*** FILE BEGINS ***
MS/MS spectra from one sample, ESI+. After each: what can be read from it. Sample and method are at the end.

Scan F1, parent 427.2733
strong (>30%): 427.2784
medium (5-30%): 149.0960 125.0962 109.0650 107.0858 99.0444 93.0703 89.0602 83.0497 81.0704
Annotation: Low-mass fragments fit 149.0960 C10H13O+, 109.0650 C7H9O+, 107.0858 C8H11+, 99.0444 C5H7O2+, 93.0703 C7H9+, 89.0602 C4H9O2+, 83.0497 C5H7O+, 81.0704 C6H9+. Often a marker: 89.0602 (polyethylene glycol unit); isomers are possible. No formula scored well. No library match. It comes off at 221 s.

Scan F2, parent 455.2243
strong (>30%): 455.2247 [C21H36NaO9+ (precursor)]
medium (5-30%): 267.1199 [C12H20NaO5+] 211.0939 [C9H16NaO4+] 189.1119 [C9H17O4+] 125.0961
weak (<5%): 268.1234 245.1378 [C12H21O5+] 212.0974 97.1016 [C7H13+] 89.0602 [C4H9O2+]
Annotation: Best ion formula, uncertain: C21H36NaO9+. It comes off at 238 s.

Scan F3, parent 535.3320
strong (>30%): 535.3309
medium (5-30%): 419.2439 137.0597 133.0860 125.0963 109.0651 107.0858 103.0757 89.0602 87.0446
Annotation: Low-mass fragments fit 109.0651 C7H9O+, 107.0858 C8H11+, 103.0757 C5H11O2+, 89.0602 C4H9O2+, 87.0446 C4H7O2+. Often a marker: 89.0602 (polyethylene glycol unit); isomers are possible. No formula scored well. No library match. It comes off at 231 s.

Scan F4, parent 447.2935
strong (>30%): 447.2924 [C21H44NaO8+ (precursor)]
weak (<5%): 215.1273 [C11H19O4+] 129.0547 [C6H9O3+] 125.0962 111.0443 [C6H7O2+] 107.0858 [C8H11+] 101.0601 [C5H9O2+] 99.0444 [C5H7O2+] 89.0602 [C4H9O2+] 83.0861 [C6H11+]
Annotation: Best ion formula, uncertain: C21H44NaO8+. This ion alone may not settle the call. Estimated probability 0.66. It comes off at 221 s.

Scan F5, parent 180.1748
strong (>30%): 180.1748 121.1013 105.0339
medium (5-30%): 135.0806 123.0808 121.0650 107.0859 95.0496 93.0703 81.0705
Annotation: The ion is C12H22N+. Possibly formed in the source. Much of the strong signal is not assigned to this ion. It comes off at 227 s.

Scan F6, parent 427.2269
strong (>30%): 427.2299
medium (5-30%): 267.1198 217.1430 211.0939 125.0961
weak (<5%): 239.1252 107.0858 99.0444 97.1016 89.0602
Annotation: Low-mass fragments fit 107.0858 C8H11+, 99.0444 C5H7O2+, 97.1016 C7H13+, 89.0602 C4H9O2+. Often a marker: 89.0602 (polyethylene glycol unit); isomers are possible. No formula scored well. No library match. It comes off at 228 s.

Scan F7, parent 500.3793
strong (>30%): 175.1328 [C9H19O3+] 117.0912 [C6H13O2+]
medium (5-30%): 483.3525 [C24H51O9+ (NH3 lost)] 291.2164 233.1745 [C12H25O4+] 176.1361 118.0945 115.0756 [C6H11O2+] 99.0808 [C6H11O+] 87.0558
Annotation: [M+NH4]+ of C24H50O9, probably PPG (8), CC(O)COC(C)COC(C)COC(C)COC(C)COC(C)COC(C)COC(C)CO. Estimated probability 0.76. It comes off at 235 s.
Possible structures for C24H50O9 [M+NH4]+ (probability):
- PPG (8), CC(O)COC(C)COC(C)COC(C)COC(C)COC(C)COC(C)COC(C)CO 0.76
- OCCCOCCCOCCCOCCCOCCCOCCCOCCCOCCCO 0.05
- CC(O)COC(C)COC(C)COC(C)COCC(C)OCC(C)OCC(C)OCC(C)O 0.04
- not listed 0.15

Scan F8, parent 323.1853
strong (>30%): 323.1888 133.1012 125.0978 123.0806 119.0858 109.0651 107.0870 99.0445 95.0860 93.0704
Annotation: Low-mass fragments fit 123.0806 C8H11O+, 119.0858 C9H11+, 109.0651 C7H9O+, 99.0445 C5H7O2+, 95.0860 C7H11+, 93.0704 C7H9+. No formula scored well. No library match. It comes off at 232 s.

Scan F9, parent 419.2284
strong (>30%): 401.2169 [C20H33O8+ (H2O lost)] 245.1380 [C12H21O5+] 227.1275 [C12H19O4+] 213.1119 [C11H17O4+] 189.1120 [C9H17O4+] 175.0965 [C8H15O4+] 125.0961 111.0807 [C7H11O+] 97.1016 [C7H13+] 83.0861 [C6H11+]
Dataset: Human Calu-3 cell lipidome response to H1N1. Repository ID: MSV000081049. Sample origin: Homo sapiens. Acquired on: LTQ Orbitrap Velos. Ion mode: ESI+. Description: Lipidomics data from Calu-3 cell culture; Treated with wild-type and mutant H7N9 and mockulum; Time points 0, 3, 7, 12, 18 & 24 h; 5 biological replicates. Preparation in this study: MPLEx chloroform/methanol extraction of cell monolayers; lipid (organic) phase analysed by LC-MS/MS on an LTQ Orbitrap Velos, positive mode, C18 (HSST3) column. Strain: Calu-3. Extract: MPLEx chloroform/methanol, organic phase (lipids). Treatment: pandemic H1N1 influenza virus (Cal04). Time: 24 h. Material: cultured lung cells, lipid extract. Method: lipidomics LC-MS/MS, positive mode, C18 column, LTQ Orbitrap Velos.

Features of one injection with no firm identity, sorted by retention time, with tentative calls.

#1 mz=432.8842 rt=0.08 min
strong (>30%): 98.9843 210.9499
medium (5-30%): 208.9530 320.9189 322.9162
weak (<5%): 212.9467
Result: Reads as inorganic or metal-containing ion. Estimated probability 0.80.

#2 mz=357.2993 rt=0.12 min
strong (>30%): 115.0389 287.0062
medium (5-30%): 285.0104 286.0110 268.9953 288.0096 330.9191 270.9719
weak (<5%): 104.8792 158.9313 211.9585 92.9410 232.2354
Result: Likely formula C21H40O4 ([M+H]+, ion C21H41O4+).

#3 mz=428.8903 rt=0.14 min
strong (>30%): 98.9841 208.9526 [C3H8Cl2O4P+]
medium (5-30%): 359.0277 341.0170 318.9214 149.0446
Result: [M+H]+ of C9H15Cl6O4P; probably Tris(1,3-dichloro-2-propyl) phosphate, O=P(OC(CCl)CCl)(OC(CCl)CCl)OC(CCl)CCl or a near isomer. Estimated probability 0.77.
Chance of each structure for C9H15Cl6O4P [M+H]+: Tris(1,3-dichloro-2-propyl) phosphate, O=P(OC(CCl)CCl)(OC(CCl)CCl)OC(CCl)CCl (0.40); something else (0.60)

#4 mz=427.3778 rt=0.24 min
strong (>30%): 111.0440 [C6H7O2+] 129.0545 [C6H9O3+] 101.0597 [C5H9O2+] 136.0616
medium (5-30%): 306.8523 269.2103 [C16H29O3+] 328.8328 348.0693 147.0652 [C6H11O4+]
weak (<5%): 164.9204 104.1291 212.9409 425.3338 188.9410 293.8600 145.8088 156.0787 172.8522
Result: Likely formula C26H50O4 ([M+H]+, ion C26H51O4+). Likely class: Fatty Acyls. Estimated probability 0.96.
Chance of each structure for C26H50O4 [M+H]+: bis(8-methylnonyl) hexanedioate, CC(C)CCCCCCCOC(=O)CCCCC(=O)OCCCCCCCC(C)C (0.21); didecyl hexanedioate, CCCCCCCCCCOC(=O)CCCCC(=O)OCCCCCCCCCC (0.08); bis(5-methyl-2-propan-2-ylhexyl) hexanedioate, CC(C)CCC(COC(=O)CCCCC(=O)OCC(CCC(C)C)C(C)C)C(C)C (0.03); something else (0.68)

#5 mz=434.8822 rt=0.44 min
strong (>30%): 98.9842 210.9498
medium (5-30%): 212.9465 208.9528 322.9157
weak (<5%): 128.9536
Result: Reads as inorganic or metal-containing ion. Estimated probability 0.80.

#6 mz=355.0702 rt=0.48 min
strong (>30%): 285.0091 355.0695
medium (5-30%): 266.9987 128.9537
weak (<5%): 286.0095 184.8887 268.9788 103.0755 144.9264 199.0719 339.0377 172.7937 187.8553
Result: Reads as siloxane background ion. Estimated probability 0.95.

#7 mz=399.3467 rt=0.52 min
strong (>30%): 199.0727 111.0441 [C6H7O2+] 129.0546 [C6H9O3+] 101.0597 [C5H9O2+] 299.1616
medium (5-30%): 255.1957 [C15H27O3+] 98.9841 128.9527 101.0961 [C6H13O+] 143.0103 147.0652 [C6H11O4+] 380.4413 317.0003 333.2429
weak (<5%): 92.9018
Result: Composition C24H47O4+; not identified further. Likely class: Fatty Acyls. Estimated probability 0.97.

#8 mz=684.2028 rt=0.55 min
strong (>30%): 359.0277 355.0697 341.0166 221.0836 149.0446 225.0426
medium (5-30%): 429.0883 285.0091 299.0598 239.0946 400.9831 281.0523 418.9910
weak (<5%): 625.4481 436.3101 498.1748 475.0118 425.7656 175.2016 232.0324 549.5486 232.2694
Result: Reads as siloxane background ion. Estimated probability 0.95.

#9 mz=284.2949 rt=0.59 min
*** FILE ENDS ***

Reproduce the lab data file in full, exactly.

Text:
MS/MS spectra from one sample, ESI+. After each: what can be read from it. Sample and method are at the end.

Scan F1, parent 427.2733
strong (>30%): 427.2784
medium (5-30%): 149.0960 125.0962 109.0650 107.0858 99.0444 93.0703 89.0602 83.0497 81.0704
Annotation: Low-mass fragments fit 149.0960 C10H13O+, 109.0650 C7H9O+, 107.0858 C8H11+, 99.0444 C5H7O2+, 93.0703 C7H9+, 89.0602 C4H9O2+, 83.0497 C5H7O+, 81.0704 C6H9+. Often a marker: 89.0602 (polyethylene glycol unit); isomers are possible. No formula scored well. No library match. It comes off at 221 s.

Scan F2, parent 455.2243
strong (>30%): 455.2247 [C21H36NaO9+ (precursor)]
medium (5-30%): 267.1199 [C12H20NaO5+] 211.0939 [C9H16NaO4+] 189.1119 [C9H17O4+] 125.0961
weak (<5%): 268.1234 245.1378 [C12H21O5+] 212.0974 97.1016 [C7H13+] 89.0602 [C4H9O2+]
Annotation: Best ion formula, uncertain: C21H36NaO9+. It comes off at 238 s.

Scan F3, parent 535.3320
strong (>30%): 535.3309
medium (5-30%): 419.2439 137.0597 133.0860 125.0963 109.0651 107.0858 103.0757 89.0602 87.0446
Annotation: Low-mass fragments fit 109.0651 C7H9O+, 107.0858 C8H11+, 103.0757 C5H11O2+, 89.0602 C4H9O2+, 87.0446 C4H7O2+. Often a marker: 89.0602 (polyethylene glycol unit); isomers are possible. No formula scored well. No library match. It comes off at 231 s.

Scan F4, parent 447.2935
strong (>30%): 447.2924 [C21H44NaO8+ (precursor)]
weak (<5%): 215.1273 [C11H19O4+] 129.0547 [C6H9O3+] 125.0962 111.0443 [C6H7O2+] 107.0858 [C8H11+] 101.0601 [C5H9O2+] 99.0444 [C5H7O2+] 89.0602 [C4H9O2+] 83.0861 [C6H11+]
Annotation: Best ion formula, uncertain: C21H44NaO8+. This ion alone may not settle the call. Estimated probability 0.66. It comes off at 221 s.

Scan F5, parent 180.1748
strong (>30%): 180.1748 121.1013 105.0339
medium (5-30%): 135.0806 123.0808 121.0650 107.0859 95.0496 93.0703 81.0705
Annotation: The ion is C12H22N+. Possibly formed in the source. Much of the strong signal is not assigned to this ion. It comes off at 227 s.

Scan F6, parent 427.2269
strong (>30%): 427.2299
medium (5-30%): 267.1198 217.1430 211.0939 125.0961
weak (<5%): 239.1252 107.0858 99.0444 97.1016 89.0602
Annotation: Low-mass fragments fit 107.0858 C8H11+, 99.0444 C5H7O2+, 97.1016 C7H13+, 89.0602 C4H9O2+. Often a marker: 89.0602 (polyethylene glycol unit); isomers are possible. No formula scored well. No library match. It comes off at 228 s.

Scan F7, parent 500.3793
strong (>30%): 175.1328 [C9H19O3+] 117.0912 [C6H13O2+]
medium (5-30%): 483.3525 [C24H51O9+ (NH3 lost)] 291.2164 233.1745 [C12H25O4+] 176.1361 118.0945 115.0756 [C6H11O2+] 99.0808 [C6H11O+] 87.0558
Annotation: [M+NH4]+ of C24H50O9, probably PPG (8), CC(O)COC(C)COC(C)COC(C)COC(C)COC(C)COC(C)COC(C)CO. Estimated probability 0.76. It comes off at 235 s.
Possible structures for C24H50O9 [M+NH4]+ (probability):
- PPG (8), CC(O)COC(C)COC(C)COC(C)COC(C)COC(C)COC(C)COC(C)CO 0.76
- OCCCOCCCOCCCOCCCOCCCOCCCOCCCOCCCO 0.05
- CC(O)COC(C)COC(C)COC(C)COCC(C)OCC(C)OCC(C)OCC(C)O 0.04
- not listed 0.15

Scan F8, parent 323.1853
strong (>30%): 323.1888 133.1012 125.0978 123.0806 119.0858 109.0651 107.0870 99.0445 95.0860 93.0704
Annotation: Low-mass fragments fit 123.0806 C8H11O+, 119.0858 C9H11+, 109.0651 C7H9O+, 99.0445 C5H7O2+, 95.0860 C7H11+, 93.0704 C7H9+. No formula scored well. No library match. It comes off at 232 s.

Scan F9, parent 419.2284
strong (>30%): 401.2169 [C20H33O8+ (H2O lost)] 245.1380 [C12H21O5+] 227.1275 [C12H19O4+] 213.1119 [C11H17O4+] 189.1120 [C9H17O4+] 175.0965 [C8H15O4+] 125.0961 111.0807 [C7H11O+] 97.1016 [C7H13+] 83.0861 [C6H11+]
Dataset: Human Calu-3 cell lipidome response to H1N1. Repository ID: MSV000081049. Sample origin: Homo sapiens. Acquired on: LTQ Orbitrap Velos. Ion mode: ESI+. Description: Lipidomics data from Calu-3 cell culture; Treated with wild-type and mutant H7N9 and mockulum; Time points 0, 3, 7, 12, 18 & 24 h; 5 biological replicates. Preparation in this study: MPLEx chloroform/methanol extraction of cell monolayers; lipid (organic) phase analysed by LC-MS/MS on an LTQ Orbitrap Velos, positive mode, C18 (HSST3) column. Strain: Calu-3. Extract: MPLEx chloroform/methanol, organic phase (lipids). Treatment: pandemic H1N1 influenza virus (Cal04). Time: 24 h. Material: cultured lung cells, lipid extract. Method: lipidomics LC-MS/MS, positive mode, C18 column, LTQ Orbitrap Velos.

Features of one injection with no firm identity, sorted by retention time, with tentative calls.

#1 mz=432.8842 rt=0.08 min
strong (>30%): 98.9843 210.9499
medium (5-30%): 208.9530 320.9189 322.9162
weak (<5%): 212.9467
Result: Reads as inorganic or metal-containing ion. Estimated probability 0.80.

#2 mz=357.2993 rt=0.12 min
strong (>30%): 115.0389 287.0062
medium (5-30%): 285.0104 286.0110 268.9953 288.0096 330.9191 270.9719
weak (<5%): 104.8792 158.9313 211.9585 92.9410 232.2354
Result: Likely formula C21H40O4 ([M+H]+, ion C21H41O4+).

#3 mz=428.8903 rt=0.14 min
strong (>30%): 98.9841 208.9526 [C3H8Cl2O4P+]
medium (5-30%): 359.0277 341.0170 318.9214 149.0446
Result: [M+H]+ of C9H15Cl6O4P; probably Tris(1,3-dichloro-2-propyl) phosphate, O=P(OC(CCl)CCl)(OC(CCl)CCl)OC(CCl)CCl or a near isomer. Estimated probability 0.77.
Chance of each structure for C9H15Cl6O4P [M+H]+: Tris(1,3-dichloro-2-propyl) phosphate, O=P(OC(CCl)CCl)(OC(CCl)CCl)OC(CCl)CCl (0.40); something else (0.60)

#4 mz=427.3778 rt=0.24 min
strong (>30%): 111.0440 [C6H7O2+] 129.0545 [C6H9O3+] 101.0597 [C5H9O2+] 136.0616
medium (5-30%): 306.8523 269.2103 [C16H29O3+] 328.8328 348.0693 147.0652 [C6H11O4+]
weak (<5%): 164.9204 104.1291 212.9409 425.3338 188.9410 293.8600 145.8088 156.0787 172.8522
Result: Likely formula C26H50O4 ([M+H]+, ion C26H51O4+). Likely class: Fatty Acyls. Estimated probability 0.96.
Chance of each structure for C26H50O4 [M+H]+: bis(8-methylnonyl) hexanedioate, CC(C)CCCCCCCOC(=O)CCCCC(=O)OCCCCCCCC(C)C (0.21); didecyl hexanedioate, CCCCCCCCCCOC(=O)CCCCC(=O)OCCCCCCCCCC (0.08); bis(5-methyl-2-propan-2-ylhexyl) hexanedioate, CC(C)CCC(COC(=O)CCCCC(=O)OCC(CCC(C)C)C(C)C)C(C)C (0.03); something else (0.68)

#5 mz=434.8822 rt=0.44 min
strong (>30%): 98.9842 210.9498
medium (5-30%): 212.9465 208.9528 322.9157
weak (<5%): 128.9536
Result: Reads as inorganic or metal-containing ion. Estimated probability 0.80.

#6 mz=355.0702 rt=0.48 min
strong (>30%): 285.0091 355.0695
medium (5-30%): 266.9987 128.9537
weak (<5%): 286.0095 184.8887 268.9788 103.0755 144.9264 199.0719 339.0377 172.7937 187.8553
Result: Reads as siloxane background ion. Estimated probability 0.95.

#7 mz=399.3467 rt=0.52 min
strong (>30%): 199.0727 111.0441 [C6H7O2+] 129.0546 [C6H9O3+] 101.0597 [C5H9O2+] 299.1616
medium (5-30%): 255.1957 [C15H27O3+] 98.9841 128.9527 101.0961 [C6H13O+] 143.0103 147.0652 [C6H11O4+] 380.4413 317.0003 333.2429
weak (<5%): 92.9018
Result: Composition C24H47O4+; not identified further. Likely class: Fatty Acyls. Estimated probability 0.97.

#8 mz=684.2028 rt=0.55 min
strong (>30%): 359.0277 355.0697 341.0166 221.0836 149.0446 225.0426
medium (5-30%): 429.0883 285.0091 299.0598 239.0946 400.9831 281.0523 418.9910
weak (<5%): 625.4481 436.3101 498.1748 475.0118 425.7656 175.2016 232.0324 549.5486 232.2694
Result: Reads as siloxane background ion. Estimated probability 0.95.

#9 mz=284.2949 rt=0.59 min